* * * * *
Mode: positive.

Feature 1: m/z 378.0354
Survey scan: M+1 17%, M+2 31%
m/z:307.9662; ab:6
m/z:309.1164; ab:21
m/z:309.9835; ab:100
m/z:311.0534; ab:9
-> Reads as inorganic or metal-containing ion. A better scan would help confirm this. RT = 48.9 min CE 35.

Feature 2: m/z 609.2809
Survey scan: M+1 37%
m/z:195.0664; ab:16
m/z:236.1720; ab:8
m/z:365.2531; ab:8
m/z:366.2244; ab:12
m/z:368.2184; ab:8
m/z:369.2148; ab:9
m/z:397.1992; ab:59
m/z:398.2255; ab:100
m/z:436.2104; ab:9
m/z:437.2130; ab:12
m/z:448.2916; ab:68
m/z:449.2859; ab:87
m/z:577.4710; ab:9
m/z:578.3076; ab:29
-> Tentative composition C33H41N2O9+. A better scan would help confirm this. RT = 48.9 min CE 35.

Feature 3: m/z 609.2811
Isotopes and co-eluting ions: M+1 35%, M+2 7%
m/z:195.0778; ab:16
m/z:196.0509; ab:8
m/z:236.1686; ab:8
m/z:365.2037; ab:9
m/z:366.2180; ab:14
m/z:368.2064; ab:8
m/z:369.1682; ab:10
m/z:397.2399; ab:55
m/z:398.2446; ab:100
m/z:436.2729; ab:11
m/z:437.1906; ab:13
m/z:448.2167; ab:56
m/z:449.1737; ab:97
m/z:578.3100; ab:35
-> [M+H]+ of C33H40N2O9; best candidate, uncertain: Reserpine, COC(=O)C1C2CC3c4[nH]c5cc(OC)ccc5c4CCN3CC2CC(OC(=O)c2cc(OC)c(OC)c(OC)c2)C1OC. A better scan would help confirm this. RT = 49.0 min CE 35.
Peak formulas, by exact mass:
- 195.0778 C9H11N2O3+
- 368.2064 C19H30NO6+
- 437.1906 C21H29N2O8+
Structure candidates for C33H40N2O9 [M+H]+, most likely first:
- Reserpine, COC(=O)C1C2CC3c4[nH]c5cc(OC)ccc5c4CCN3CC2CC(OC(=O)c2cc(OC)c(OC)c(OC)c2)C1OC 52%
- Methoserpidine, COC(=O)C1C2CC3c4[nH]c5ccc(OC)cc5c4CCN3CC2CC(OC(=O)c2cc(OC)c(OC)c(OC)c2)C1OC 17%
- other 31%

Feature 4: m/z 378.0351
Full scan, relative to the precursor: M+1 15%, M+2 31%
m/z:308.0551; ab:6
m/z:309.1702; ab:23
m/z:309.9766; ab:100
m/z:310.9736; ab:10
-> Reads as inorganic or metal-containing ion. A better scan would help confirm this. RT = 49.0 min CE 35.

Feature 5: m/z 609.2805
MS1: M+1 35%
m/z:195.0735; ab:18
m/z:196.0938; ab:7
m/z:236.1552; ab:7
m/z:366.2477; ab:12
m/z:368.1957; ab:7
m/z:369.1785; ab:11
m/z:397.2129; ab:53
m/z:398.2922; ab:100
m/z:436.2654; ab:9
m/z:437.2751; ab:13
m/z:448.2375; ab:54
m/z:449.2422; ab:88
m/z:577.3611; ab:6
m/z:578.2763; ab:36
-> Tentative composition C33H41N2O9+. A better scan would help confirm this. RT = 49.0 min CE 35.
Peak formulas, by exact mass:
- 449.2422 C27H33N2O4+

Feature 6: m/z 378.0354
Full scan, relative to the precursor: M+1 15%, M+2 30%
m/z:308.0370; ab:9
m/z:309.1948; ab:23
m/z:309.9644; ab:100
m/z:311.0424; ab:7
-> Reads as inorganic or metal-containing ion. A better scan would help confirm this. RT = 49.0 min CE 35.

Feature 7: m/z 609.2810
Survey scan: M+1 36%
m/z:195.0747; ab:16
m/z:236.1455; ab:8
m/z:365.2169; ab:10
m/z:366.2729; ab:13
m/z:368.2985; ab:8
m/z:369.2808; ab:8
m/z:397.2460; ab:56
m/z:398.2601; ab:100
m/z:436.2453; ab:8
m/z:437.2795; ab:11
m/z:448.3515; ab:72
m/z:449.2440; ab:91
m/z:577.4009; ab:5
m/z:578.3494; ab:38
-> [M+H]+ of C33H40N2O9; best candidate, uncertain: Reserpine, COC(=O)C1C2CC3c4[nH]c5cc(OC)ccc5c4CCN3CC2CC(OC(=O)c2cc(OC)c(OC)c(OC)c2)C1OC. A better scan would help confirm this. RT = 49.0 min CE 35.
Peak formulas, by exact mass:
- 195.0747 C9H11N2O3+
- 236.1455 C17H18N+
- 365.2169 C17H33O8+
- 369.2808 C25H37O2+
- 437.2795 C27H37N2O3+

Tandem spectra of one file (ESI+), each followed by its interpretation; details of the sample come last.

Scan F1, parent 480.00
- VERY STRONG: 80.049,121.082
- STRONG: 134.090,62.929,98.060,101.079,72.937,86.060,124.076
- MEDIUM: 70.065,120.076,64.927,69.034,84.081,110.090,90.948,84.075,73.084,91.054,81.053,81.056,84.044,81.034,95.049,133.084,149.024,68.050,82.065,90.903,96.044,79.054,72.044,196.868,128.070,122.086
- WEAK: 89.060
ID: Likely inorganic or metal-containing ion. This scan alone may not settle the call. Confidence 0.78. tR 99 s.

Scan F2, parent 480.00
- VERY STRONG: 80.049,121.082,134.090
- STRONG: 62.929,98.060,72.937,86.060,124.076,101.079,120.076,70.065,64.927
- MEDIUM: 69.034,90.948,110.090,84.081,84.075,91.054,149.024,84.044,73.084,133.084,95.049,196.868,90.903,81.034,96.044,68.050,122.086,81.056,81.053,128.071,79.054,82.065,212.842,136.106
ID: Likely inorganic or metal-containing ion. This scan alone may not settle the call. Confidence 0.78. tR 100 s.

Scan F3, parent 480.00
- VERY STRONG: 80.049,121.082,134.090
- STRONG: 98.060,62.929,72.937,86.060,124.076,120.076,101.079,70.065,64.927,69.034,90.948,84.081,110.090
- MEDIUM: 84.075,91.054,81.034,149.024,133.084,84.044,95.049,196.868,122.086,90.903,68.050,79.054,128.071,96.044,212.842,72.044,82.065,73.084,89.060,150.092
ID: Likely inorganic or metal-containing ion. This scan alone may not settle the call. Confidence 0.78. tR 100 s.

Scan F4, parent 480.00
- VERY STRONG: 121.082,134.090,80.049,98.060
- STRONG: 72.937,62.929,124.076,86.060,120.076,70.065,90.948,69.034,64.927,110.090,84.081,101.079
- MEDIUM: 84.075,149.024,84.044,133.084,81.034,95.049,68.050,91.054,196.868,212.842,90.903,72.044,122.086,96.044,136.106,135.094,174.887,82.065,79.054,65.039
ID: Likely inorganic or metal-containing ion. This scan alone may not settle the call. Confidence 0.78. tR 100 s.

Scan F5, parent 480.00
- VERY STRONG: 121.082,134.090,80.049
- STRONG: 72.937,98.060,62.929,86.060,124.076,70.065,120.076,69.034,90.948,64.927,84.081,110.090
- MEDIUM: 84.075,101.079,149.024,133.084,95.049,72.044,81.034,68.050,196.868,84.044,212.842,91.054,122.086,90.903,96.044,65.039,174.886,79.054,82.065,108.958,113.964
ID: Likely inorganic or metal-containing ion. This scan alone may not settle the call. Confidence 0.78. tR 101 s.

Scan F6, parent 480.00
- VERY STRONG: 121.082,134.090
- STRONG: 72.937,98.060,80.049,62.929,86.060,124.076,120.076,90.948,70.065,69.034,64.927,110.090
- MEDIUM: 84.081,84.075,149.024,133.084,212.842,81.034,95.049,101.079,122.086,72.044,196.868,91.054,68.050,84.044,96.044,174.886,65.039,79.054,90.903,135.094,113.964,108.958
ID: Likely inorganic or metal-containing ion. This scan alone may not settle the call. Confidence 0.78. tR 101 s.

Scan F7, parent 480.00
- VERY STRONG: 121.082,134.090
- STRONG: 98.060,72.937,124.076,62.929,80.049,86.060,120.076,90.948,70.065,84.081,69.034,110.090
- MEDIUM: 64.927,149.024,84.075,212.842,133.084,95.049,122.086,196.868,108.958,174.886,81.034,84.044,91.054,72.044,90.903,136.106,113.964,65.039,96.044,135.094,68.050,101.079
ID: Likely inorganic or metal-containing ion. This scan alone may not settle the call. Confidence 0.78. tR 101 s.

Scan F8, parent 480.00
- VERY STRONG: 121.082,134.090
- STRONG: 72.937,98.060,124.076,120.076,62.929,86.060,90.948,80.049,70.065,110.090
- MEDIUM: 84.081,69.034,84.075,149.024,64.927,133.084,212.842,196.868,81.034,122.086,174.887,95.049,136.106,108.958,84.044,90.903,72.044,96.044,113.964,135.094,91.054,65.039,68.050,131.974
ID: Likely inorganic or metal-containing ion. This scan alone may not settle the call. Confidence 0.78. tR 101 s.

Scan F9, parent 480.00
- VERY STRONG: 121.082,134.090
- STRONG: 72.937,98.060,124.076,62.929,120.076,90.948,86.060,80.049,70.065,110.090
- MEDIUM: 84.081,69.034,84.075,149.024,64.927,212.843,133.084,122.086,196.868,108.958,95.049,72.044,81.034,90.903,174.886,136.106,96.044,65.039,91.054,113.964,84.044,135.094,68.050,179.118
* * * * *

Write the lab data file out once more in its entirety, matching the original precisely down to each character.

Mode: positive.

Feature 1: m/z 378.0354
Survey scan: M+1 17%, M+2 31%
m/z:307.9662; ab:6
m/z:309.1164; ab:21
m/z:309.9835; ab:100
m/z:311.0534; ab:9
-> Reads as inorganic or metal-containing ion. A better scan would help confirm this. RT = 48.9 min CE 35.

Feature 2: m/z 609.2809
Survey scan: M+1 37%
m/z:195.0664; ab:16
m/z:236.1720; ab:8
m/z:365.2531; ab:8
m/z:366.2244; ab:12
m/z:368.2184; ab:8
m/z:369.2148; ab:9
m/z:397.1992; ab:59
m/z:398.2255; ab:100
m/z:436.2104; ab:9
m/z:437.2130; ab:12
m/z:448.2916; ab:68
m/z:449.2859; ab:87
m/z:577.4710; ab:9
m/z:578.3076; ab:29
-> Tentative composition C33H41N2O9+. A better scan would help confirm this. RT = 48.9 min CE 35.

Feature 3: m/z 609.2811
Isotopes and co-eluting ions: M+1 35%, M+2 7%
m/z:195.0778; ab:16
m/z:196.0509; ab:8
m/z:236.1686; ab:8
m/z:365.2037; ab:9
m/z:366.2180; ab:14
m/z:368.2064; ab:8
m/z:369.1682; ab:10
m/z:397.2399; ab:55
m/z:398.2446; ab:100
m/z:436.2729; ab:11
m/z:437.1906; ab:13
m/z:448.2167; ab:56
m/z:449.1737; ab:97
m/z:578.3100; ab:35
-> [M+H]+ of C33H40N2O9; best candidate, uncertain: Reserpine, COC(=O)C1C2CC3c4[nH]c5cc(OC)ccc5c4CCN3CC2CC(OC(=O)c2cc(OC)c(OC)c(OC)c2)C1OC. A better scan would help confirm this. RT = 49.0 min CE 35.
Peak formulas, by exact mass:
- 195.0778 C9H11N2O3+
- 368.2064 C19H30NO6+
- 437.1906 C21H29N2O8+
Structure candidates for C33H40N2O9 [M+H]+, most likely first:
- Reserpine, COC(=O)C1C2CC3c4[nH]c5cc(OC)ccc5c4CCN3CC2CC(OC(=O)c2cc(OC)c(OC)c(OC)c2)C1OC 52%
- Methoserpidine, COC(=O)C1C2CC3c4[nH]c5ccc(OC)cc5c4CCN3CC2CC(OC(=O)c2cc(OC)c(OC)c(OC)c2)C1OC 17%
- other 31%

Feature 4: m/z 378.0351
Full scan, relative to the precursor: M+1 15%, M+2 31%
m/z:308.0551; ab:6
m/z:309.1702; ab:23
m/z:309.9766; ab:100
m/z:310.9736; ab:10
-> Reads as inorganic or metal-containing ion. A better scan would help confirm this. RT = 49.0 min CE 35.

Feature 5: m/z 609.2805
MS1: M+1 35%
m/z:195.0735; ab:18
m/z:196.0938; ab:7
m/z:236.1552; ab:7
m/z:366.2477; ab:12
m/z:368.1957; ab:7
m/z:369.1785; ab:11
m/z:397.2129; ab:53
m/z:398.2922; ab:100
m/z:436.2654; ab:9
m/z:437.2751; ab:13
m/z:448.2375; ab:54
m/z:449.2422; ab:88
m/z:577.3611; ab:6
m/z:578.2763; ab:36
-> Tentative composition C33H41N2O9+. A better scan would help confirm this. RT = 49.0 min CE 35.
Peak formulas, by exact mass:
- 449.2422 C27H33N2O4+

Feature 6: m/z 378.0354
Full scan, relative to the precursor: M+1 15%, M+2 30%
m/z:308.0370; ab:9
m/z:309.1948; ab:23
m/z:309.9644; ab:100
m/z:311.0424; ab:7
-> Reads as inorganic or metal-containing ion. A better scan would help confirm this. RT = 49.0 min CE 35.

Feature 7: m/z 609.2810
Survey scan: M+1 36%
m/z:195.0747; ab:16
m/z:236.1455; ab:8
m/z:365.2169; ab:10
m/z:366.2729; ab:13
m/z:368.2985; ab:8
m/z:369.2808; ab:8
m/z:397.2460; ab:56
m/z:398.2601; ab:100
m/z:436.2453; ab:8
m/z:437.2795; ab:11
m/z:448.3515; ab:72
m/z:449.2440; ab:91
m/z:577.4009; ab:5
m/z:578.3494; ab:38
-> [M+H]+ of C33H40N2O9; best candidate, uncertain: Reserpine, COC(=O)C1C2CC3c4[nH]c5cc(OC)ccc5c4CCN3CC2CC(OC(=O)c2cc(OC)c(OC)c(OC)c2)C1OC. A better scan would help confirm this. RT = 49.0 min CE 35.
Peak formulas, by exact mass:
- 195.0747 C9H11N2O3+
- 236.1455 C17H18N+
- 365.2169 C17H33O8+
- 369.2808 C25H37O2+
- 437.2795 C27H37N2O3+

Tandem spectra of one file (ESI+), each followed by its interpretation; details of the sample come last.

Scan F1, parent 480.00
- VERY STRONG: 80.049,121.082
- STRONG: 134.090,62.929,98.060,101.079,72.937,86.060,124.076
- MEDIUM: 70.065,120.076,64.927,69.034,84.081,110.090,90.948,84.075,73.084,91.054,81.053,81.056,84.044,81.034,95.049,133.084,149.024,68.050,82.065,90.903,96.044,79.054,72.044,196.868,128.070,122.086
- WEAK: 89.060
ID: Likely inorganic or metal-containing ion. This scan alone may not settle the call. Confidence 0.78. tR 99 s.

Scan F2, parent 480.00
- VERY STRONG: 80.049,121.082,134.090
- STRONG: 62.929,98.060,72.937,86.060,124.076,101.079,120.076,70.065,64.927
- MEDIUM: 69.034,90.948,110.090,84.081,84.075,91.054,149.024,84.044,73.084,133.084,95.049,196.868,90.903,81.034,96.044,68.050,122.086,81.056,81.053,128.071,79.054,82.065,212.842,136.106
ID: Likely inorganic or metal-containing ion. This scan alone may not settle the call. Confidence 0.78. tR 100 s.

Scan F3, parent 480.00
- VERY STRONG: 80.049,121.082,134.090
- STRONG: 98.060,62.929,72.937,86.060,124.076,120.076,101.079,70.065,64.927,69.034,90.948,84.081,110.090
- MEDIUM: 84.075,91.054,81.034,149.024,133.084,84.044,95.049,196.868,122.086,90.903,68.050,79.054,128.071,96.044,212.842,72.044,82.065,73.084,89.060,150.092
ID: Likely inorganic or metal-containing ion. This scan alone may not settle the call. Confidence 0.78. tR 100 s.

Scan F4, parent 480.00
- VERY STRONG: 121.082,134.090,80.049,98.060
- STRONG: 72.937,62.929,124.076,86.060,120.076,70.065,90.948,69.034,64.927,110.090,84.081,101.079
- MEDIUM: 84.075,149.024,84.044,133.084,81.034,95.049,68.050,91.054,196.868,212.842,90.903,72.044,122.086,96.044,136.106,135.094,174.887,82.065,79.054,65.039
ID: Likely inorganic or metal-containing ion. This scan alone may not settle the call. Confidence 0.78. tR 100 s.

Scan F5, parent 480.00
- VERY STRONG: 121.082,134.090,80.049
- STRONG: 72.937,98.060,62.929,86.060,124.076,70.065,120.076,69.034,90.948,64.927,84.081,110.090
- MEDIUM: 84.075,101.079,149.024,133.084,95.049,72.044,81.034,68.050,196.868,84.044,212.842,91.054,122.086,90.903,96.044,65.039,174.886,79.054,82.065,108.958,113.964
ID: Likely inorganic or metal-containing ion. This scan alone may not settle the call. Confidence 0.78. tR 101 s.

Scan F6, parent 480.00
- VERY STRONG: 121.082,134.090
- STRONG: 72.937,98.060,80.049,62.929,86.060,124.076,120.076,90.948,70.065,69.034,64.927,110.090
- MEDIUM: 84.081,84.075,149.024,133.084,212.842,81.034,95.049,101.079,122.086,72.044,196.868,91.054,68.050,84.044,96.044,174.886,65.039,79.054,90.903,135.094,113.964,108.958
ID: Likely inorganic or metal-containing ion. This scan alone may not settle the call. Confidence 0.78. tR 101 s.

Scan F7, parent 480.00
- VERY STRONG: 121.082,134.090
- STRONG: 98.060,72.937,124.076,62.929,80.049,86.060,120.076,90.948,70.065,84.081,69.034,110.090
- MEDIUM: 64.927,149.024,84.075,212.842,133.084,95.049,122.086,196.868,108.958,174.886,81.034,84.044,91.054,72.044,90.903,136.106,113.964,65.039,96.044,135.094,68.050,101.079
ID: Likely inorganic or metal-containing ion. This scan alone may not settle the call. Confidence 0.78. tR 101 s.

Scan F8, parent 480.00
- VERY STRONG: 121.082,134.090
- STRONG: 72.937,98.060,124.076,120.076,62.929,86.060,90.948,80.049,70.065,110.090
- MEDIUM: 84.081,69.034,84.075,149.024,64.927,133.084,212.842,196.868,81.034,122.086,174.887,95.049,136.106,108.958,84.044,90.903,72.044,96.044,113.964,135.094,91.054,65.039,68.050,131.974
ID: Likely inorganic or metal-containing ion. This scan alone may not settle the call. Confidence 0.78. tR 101 s.

Scan F9, parent 480.00
- VERY STRONG: 121.082,134.090
- STRONG: 72.937,98.060,124.076,62.929,120.076,90.948,86.060,80.049,70.065,110.090
- MEDIUM: 84.081,69.034,84.075,149.024,64.927,212.843,133.084,122.086,196.868,108.958,95.049,72.044,81.034,90.903,174.886,136.106,96.044,65.039,91.054,113.964,84.044,135.094,68.050,179.118